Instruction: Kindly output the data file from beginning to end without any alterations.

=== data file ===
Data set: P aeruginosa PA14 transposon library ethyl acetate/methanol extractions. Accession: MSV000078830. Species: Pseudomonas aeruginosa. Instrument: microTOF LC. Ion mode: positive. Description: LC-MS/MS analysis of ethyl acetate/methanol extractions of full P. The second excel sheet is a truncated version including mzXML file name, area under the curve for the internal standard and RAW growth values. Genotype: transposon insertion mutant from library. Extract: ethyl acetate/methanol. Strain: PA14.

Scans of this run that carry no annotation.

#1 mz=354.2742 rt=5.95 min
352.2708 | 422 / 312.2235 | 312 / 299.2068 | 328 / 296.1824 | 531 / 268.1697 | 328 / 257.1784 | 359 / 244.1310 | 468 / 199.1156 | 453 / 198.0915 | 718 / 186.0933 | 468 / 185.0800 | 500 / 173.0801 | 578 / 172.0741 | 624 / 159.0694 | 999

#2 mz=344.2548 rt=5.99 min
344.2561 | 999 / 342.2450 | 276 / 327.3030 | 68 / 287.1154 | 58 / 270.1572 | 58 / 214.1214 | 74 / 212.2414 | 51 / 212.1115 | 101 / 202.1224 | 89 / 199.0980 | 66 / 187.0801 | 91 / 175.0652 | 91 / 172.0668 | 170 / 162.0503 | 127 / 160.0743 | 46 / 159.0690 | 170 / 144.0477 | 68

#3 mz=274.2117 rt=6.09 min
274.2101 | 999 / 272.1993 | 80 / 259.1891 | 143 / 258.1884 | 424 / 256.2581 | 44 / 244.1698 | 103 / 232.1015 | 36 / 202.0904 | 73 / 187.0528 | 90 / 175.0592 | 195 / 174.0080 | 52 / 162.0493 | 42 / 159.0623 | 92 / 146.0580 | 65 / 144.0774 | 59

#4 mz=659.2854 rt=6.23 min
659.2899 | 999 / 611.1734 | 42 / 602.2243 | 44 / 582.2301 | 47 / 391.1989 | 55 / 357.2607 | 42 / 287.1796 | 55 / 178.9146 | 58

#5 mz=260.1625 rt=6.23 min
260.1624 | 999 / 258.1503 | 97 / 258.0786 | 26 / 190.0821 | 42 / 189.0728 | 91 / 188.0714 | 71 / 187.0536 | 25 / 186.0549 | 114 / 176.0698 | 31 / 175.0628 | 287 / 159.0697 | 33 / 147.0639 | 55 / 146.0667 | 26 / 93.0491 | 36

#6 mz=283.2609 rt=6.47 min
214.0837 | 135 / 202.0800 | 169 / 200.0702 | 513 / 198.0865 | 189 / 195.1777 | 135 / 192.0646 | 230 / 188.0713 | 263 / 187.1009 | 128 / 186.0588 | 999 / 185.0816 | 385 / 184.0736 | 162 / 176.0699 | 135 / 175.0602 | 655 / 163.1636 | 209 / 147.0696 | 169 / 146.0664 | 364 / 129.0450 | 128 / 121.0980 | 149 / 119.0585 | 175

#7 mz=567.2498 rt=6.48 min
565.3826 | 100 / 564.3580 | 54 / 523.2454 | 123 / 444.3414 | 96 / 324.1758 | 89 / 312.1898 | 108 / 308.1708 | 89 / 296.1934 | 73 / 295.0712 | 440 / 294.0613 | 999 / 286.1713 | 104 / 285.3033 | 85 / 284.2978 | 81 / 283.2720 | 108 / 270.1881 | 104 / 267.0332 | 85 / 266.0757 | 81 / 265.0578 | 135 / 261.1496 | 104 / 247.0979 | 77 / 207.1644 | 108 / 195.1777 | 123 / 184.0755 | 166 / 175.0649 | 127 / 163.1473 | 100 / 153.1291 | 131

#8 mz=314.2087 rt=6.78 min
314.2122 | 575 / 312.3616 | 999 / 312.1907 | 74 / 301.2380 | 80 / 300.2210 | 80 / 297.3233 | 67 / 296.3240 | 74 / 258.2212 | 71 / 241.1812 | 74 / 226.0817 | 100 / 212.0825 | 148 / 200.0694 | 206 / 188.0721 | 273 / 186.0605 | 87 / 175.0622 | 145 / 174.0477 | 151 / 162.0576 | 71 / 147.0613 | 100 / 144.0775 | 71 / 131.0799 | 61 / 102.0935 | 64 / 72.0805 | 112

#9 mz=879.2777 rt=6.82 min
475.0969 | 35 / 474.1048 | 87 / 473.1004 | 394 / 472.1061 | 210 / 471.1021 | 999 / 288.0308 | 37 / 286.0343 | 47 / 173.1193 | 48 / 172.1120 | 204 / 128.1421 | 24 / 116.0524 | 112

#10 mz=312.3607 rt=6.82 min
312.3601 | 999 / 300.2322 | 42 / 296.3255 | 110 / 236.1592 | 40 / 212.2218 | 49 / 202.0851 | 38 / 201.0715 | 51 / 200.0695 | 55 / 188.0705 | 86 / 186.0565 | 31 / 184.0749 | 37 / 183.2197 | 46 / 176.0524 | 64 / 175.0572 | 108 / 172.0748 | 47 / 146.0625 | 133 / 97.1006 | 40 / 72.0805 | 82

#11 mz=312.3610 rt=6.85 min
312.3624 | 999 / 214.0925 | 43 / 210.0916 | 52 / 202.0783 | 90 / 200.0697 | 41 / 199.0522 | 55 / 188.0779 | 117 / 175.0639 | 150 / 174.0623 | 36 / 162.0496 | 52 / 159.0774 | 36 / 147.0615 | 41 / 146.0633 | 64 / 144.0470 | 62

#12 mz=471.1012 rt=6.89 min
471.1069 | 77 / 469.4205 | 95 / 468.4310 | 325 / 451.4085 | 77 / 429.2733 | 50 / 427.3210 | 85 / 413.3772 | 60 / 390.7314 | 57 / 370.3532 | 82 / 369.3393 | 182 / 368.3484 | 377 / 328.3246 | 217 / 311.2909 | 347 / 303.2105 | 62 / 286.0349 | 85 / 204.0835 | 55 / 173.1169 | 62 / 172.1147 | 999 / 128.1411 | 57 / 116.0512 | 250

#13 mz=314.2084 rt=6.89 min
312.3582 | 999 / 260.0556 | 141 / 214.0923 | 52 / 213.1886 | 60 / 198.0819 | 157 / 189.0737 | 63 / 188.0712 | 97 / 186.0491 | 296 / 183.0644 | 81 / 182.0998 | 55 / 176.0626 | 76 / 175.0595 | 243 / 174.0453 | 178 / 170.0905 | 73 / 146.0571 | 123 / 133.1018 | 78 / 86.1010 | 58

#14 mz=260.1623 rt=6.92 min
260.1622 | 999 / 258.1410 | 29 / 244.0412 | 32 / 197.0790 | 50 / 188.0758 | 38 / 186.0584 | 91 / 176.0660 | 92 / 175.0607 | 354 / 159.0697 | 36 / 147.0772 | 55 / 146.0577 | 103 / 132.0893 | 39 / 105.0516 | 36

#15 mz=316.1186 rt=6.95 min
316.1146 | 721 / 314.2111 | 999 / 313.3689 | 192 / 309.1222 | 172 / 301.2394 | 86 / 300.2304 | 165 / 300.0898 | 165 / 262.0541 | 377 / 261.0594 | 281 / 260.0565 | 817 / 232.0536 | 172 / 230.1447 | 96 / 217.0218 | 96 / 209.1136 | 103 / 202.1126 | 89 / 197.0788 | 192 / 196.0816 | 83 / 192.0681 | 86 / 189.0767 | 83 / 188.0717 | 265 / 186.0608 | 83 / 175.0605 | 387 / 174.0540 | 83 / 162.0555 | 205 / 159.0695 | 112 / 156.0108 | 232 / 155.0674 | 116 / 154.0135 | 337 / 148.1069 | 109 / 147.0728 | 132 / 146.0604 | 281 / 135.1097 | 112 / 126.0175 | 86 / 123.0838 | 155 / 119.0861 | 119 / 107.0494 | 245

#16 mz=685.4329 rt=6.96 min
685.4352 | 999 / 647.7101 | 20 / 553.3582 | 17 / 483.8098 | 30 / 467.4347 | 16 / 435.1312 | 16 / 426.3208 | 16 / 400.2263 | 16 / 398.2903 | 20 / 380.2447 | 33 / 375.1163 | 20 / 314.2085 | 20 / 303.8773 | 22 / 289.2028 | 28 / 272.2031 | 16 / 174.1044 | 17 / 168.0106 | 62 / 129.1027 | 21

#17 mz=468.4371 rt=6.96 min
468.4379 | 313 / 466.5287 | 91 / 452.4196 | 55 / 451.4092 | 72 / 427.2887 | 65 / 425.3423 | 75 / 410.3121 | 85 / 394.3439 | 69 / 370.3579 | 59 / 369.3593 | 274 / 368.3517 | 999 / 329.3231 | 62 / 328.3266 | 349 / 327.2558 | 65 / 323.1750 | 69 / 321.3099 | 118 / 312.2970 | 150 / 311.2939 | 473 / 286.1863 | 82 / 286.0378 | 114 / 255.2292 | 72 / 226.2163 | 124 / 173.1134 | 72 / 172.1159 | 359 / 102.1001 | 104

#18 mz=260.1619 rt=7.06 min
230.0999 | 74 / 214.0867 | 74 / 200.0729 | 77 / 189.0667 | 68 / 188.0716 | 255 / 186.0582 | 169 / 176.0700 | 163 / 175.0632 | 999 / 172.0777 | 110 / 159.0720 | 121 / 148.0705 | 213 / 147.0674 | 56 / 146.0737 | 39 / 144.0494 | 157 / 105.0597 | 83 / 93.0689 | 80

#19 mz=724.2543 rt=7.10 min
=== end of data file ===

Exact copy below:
Data set: P aeruginosa PA14 transposon library ethyl acetate/methanol extractions. Accession: MSV000078830. Species: Pseudomonas aeruginosa. Instrument: microTOF LC. Ion mode: positive. Description: LC-MS/MS analysis of ethyl acetate/methanol extractions of full P. The second excel sheet is a truncated version including mzXML file name, area under the curve for the internal standard and RAW growth values. Genotype: transposon insertion mutant from library. Extract: ethyl acetate/methanol. Strain: PA14.

Scans of this run that carry no annotation.

#1 mz=354.2742 rt=5.95 min
352.2708 | 422 / 312.2235 | 312 / 299.2068 | 328 / 296.1824 | 531 / 268.1697 | 328 / 257.1784 | 359 / 244.1310 | 468 / 199.1156 | 453 / 198.0915 | 718 / 186.0933 | 468 / 185.0800 | 500 / 173.0801 | 578 / 172.0741 | 624 / 159.0694 | 999

#2 mz=344.2548 rt=5.99 min
344.2561 | 999 / 342.2450 | 276 / 327.3030 | 68 / 287.1154 | 58 / 270.1572 | 58 / 214.1214 | 74 / 212.2414 | 51 / 212.1115 | 101 / 202.1224 | 89 / 199.0980 | 66 / 187.0801 | 91 / 175.0652 | 91 / 172.0668 | 170 / 162.0503 | 127 / 160.0743 | 46 / 159.0690 | 170 / 144.0477 | 68

#3 mz=274.2117 rt=6.09 min
274.2101 | 999 / 272.1993 | 80 / 259.1891 | 143 / 258.1884 | 424 / 256.2581 | 44 / 244.1698 | 103 / 232.1015 | 36 / 202.0904 | 73 / 187.0528 | 90 / 175.0592 | 195 / 174.0080 | 52 / 162.0493 | 42 / 159.0623 | 92 / 146.0580 | 65 / 144.0774 | 59

#4 mz=659.2854 rt=6.23 min
659.2899 | 999 / 611.1734 | 42 / 602.2243 | 44 / 582.2301 | 47 / 391.1989 | 55 / 357.2607 | 42 / 287.1796 | 55 / 178.9146 | 58

#5 mz=260.1625 rt=6.23 min
260.1624 | 999 / 258.1503 | 97 / 258.0786 | 26 / 190.0821 | 42 / 189.0728 | 91 / 188.0714 | 71 / 187.0536 | 25 / 186.0549 | 114 / 176.0698 | 31 / 175.0628 | 287 / 159.0697 | 33 / 147.0639 | 55 / 146.0667 | 26 / 93.0491 | 36

#6 mz=283.2609 rt=6.47 min
214.0837 | 135 / 202.0800 | 169 / 200.0702 | 513 / 198.0865 | 189 / 195.1777 | 135 / 192.0646 | 230 / 188.0713 | 263 / 187.1009 | 128 / 186.0588 | 999 / 185.0816 | 385 / 184.0736 | 162 / 176.0699 | 135 / 175.0602 | 655 / 163.1636 | 209 / 147.0696 | 169 / 146.0664 | 364 / 129.0450 | 128 / 121.0980 | 149 / 119.0585 | 175

#7 mz=567.2498 rt=6.48 min
565.3826 | 100 / 564.3580 | 54 / 523.2454 | 123 / 444.3414 | 96 / 324.1758 | 89 / 312.1898 | 108 / 308.1708 | 89 / 296.1934 | 73 / 295.0712 | 440 / 294.0613 | 999 / 286.1713 | 104 / 285.3033 | 85 / 284.2978 | 81 / 283.2720 | 108 / 270.1881 | 104 / 267.0332 | 85 / 266.0757 | 81 / 265.0578 | 135 / 261.1496 | 104 / 247.0979 | 77 / 207.1644 | 108 / 195.1777 | 123 / 184.0755 | 166 / 175.0649 | 127 / 163.1473 | 100 / 153.1291 | 131

#8 mz=314.2087 rt=6.78 min
314.2122 | 575 / 312.3616 | 999 / 312.1907 | 74 / 301.2380 | 80 / 300.2210 | 80 / 297.3233 | 67 / 296.3240 | 74 / 258.2212 | 71 / 241.1812 | 74 / 226.0817 | 100 / 212.0825 | 148 / 200.0694 | 206 / 188.0721 | 273 / 186.0605 | 87 / 175.0622 | 145 / 174.0477 | 151 / 162.0576 | 71 / 147.0613 | 100 / 144.0775 | 71 / 131.0799 | 61 / 102.0935 | 64 / 72.0805 | 112

#9 mz=879.2777 rt=6.82 min
475.0969 | 35 / 474.1048 | 87 / 473.1004 | 394 / 472.1061 | 210 / 471.1021 | 999 / 288.0308 | 37 / 286.0343 | 47 / 173.1193 | 48 / 172.1120 | 204 / 128.1421 | 24 / 116.0524 | 112

#10 mz=312.3607 rt=6.82 min
312.3601 | 999 / 300.2322 | 42 / 296.3255 | 110 / 236.1592 | 40 / 212.2218 | 49 / 202.0851 | 38 / 201.0715 | 51 / 200.0695 | 55 / 188.0705 | 86 / 186.0565 | 31 / 184.0749 | 37 / 183.2197 | 46 / 176.0524 | 64 / 175.0572 | 108 / 172.0748 | 47 / 146.0625 | 133 / 97.1006 | 40 / 72.0805 | 82

#11 mz=312.3610 rt=6.85 min
312.3624 | 999 / 214.0925 | 43 / 210.0916 | 52 / 202.0783 | 90 / 200.0697 | 41 / 199.0522 | 55 / 188.0779 | 117 / 175.0639 | 150 / 174.0623 | 36 / 162.0496 | 52 / 159.0774 | 36 / 147.0615 | 41 / 146.0633 | 64 / 144.0470 | 62

#12 mz=471.1012 rt=6.89 min
471.1069 | 77 / 469.4205 | 95 / 468.4310 | 325 / 451.4085 | 77 / 429.2733 | 50 / 427.3210 | 85 / 413.3772 | 60 / 390.7314 | 57 / 370.3532 | 82 / 369.3393 | 182 / 368.3484 | 377 / 328.3246 | 217 / 311.2909 | 347 / 303.2105 | 62 / 286.0349 | 85 / 204.0835 | 55 / 173.1169 | 62 / 172.1147 | 999 / 128.1411 | 57 / 116.0512 | 250

#13 mz=314.2084 rt=6.89 min
312.3582 | 999 / 260.0556 | 141 / 214.0923 | 52 / 213.1886 | 60 / 198.0819 | 157 / 189.0737 | 63 / 188.0712 | 97 / 186.0491 | 296 / 183.0644 | 81 / 182.0998 | 55 / 176.0626 | 76 / 175.0595 | 243 / 174.0453 | 178 / 170.0905 | 73 / 146.0571 | 123 / 133.1018 | 78 / 86.1010 | 58

#14 mz=260.1623 rt=6.92 min
260.1622 | 999 / 258.1410 | 29 / 244.0412 | 32 / 197.0790 | 50 / 188.0758 | 38 / 186.0584 | 91 / 176.0660 | 92 / 175.0607 | 354 / 159.0697 | 36 / 147.0772 | 55 / 146.0577 | 103 / 132.0893 | 39 / 105.0516 | 36

#15 mz=316.1186 rt=6.95 min
316.1146 | 721 / 314.2111 | 999 / 313.3689 | 192 / 309.1222 | 172 / 301.2394 | 86 / 300.2304 | 165 / 300.0898 | 165 / 262.0541 | 377 / 261.0594 | 281 / 260.0565 | 817 / 232.0536 | 172 / 230.1447 | 96 / 217.0218 | 96 / 209.1136 | 103 / 202.1126 | 89 / 197.0788 | 192 / 196.0816 | 83 / 192.0681 | 86 / 189.0767 | 83 / 188.0717 | 265 / 186.0608 | 83 / 175.0605 | 387 / 174.0540 | 83 / 162.0555 | 205 / 159.0695 | 112 / 156.0108 | 232 / 155.0674 | 116 / 154.0135 | 337 / 148.1069 | 109 / 147.0728 | 132 / 146.0604 | 281 / 135.1097 | 112 / 126.0175 | 86 / 123.0838 | 155 / 119.0861 | 119 / 107.0494 | 245

#16 mz=685.4329 rt=6.96 min
685.4352 | 999 / 647.7101 | 20 / 553.3582 | 17 / 483.8098 | 30 / 467.4347 | 16 / 435.1312 | 16 / 426.3208 | 16 / 400.2263 | 16 / 398.2903 | 20 / 380.2447 | 33 / 375.1163 | 20 / 314.2085 | 20 / 303.8773 | 22 / 289.2028 | 28 / 272.2031 | 16 / 174.1044 | 17 / 168.0106 | 62 / 129.1027 | 21

#17 mz=468.4371 rt=6.96 min
468.4379 | 313 / 466.5287 | 91 / 452.4196 | 55 / 451.4092 | 72 / 427.2887 | 65 / 425.3423 | 75 / 410.3121 | 85 / 394.3439 | 69 / 370.3579 | 59 / 369.3593 | 274 / 368.3517 | 999 / 329.3231 | 62 / 328.3266 | 349 / 327.2558 | 65 / 323.1750 | 69 / 321.3099 | 118 / 312.2970 | 150 / 311.2939 | 473 / 286.1863 | 82 / 286.0378 | 114 / 255.2292 | 72 / 226.2163 | 124 / 173.1134 | 72 / 172.1159 | 359 / 102.1001 | 104

#18 mz=260.1619 rt=7.06 min
230.0999 | 74 / 214.0867 | 74 / 200.0729 | 77 / 189.0667 | 68 / 188.0716 | 255 / 186.0582 | 169 / 176.0700 | 163 / 175.0632 | 999 / 172.0777 | 110 / 159.0720 | 121 / 148.0705 | 213 / 147.0674 | 56 / 146.0737 | 39 / 144.0494 | 157 / 105.0597 | 83 / 93.0689 | 80

#19 mz=724.2543 rt=7.10 min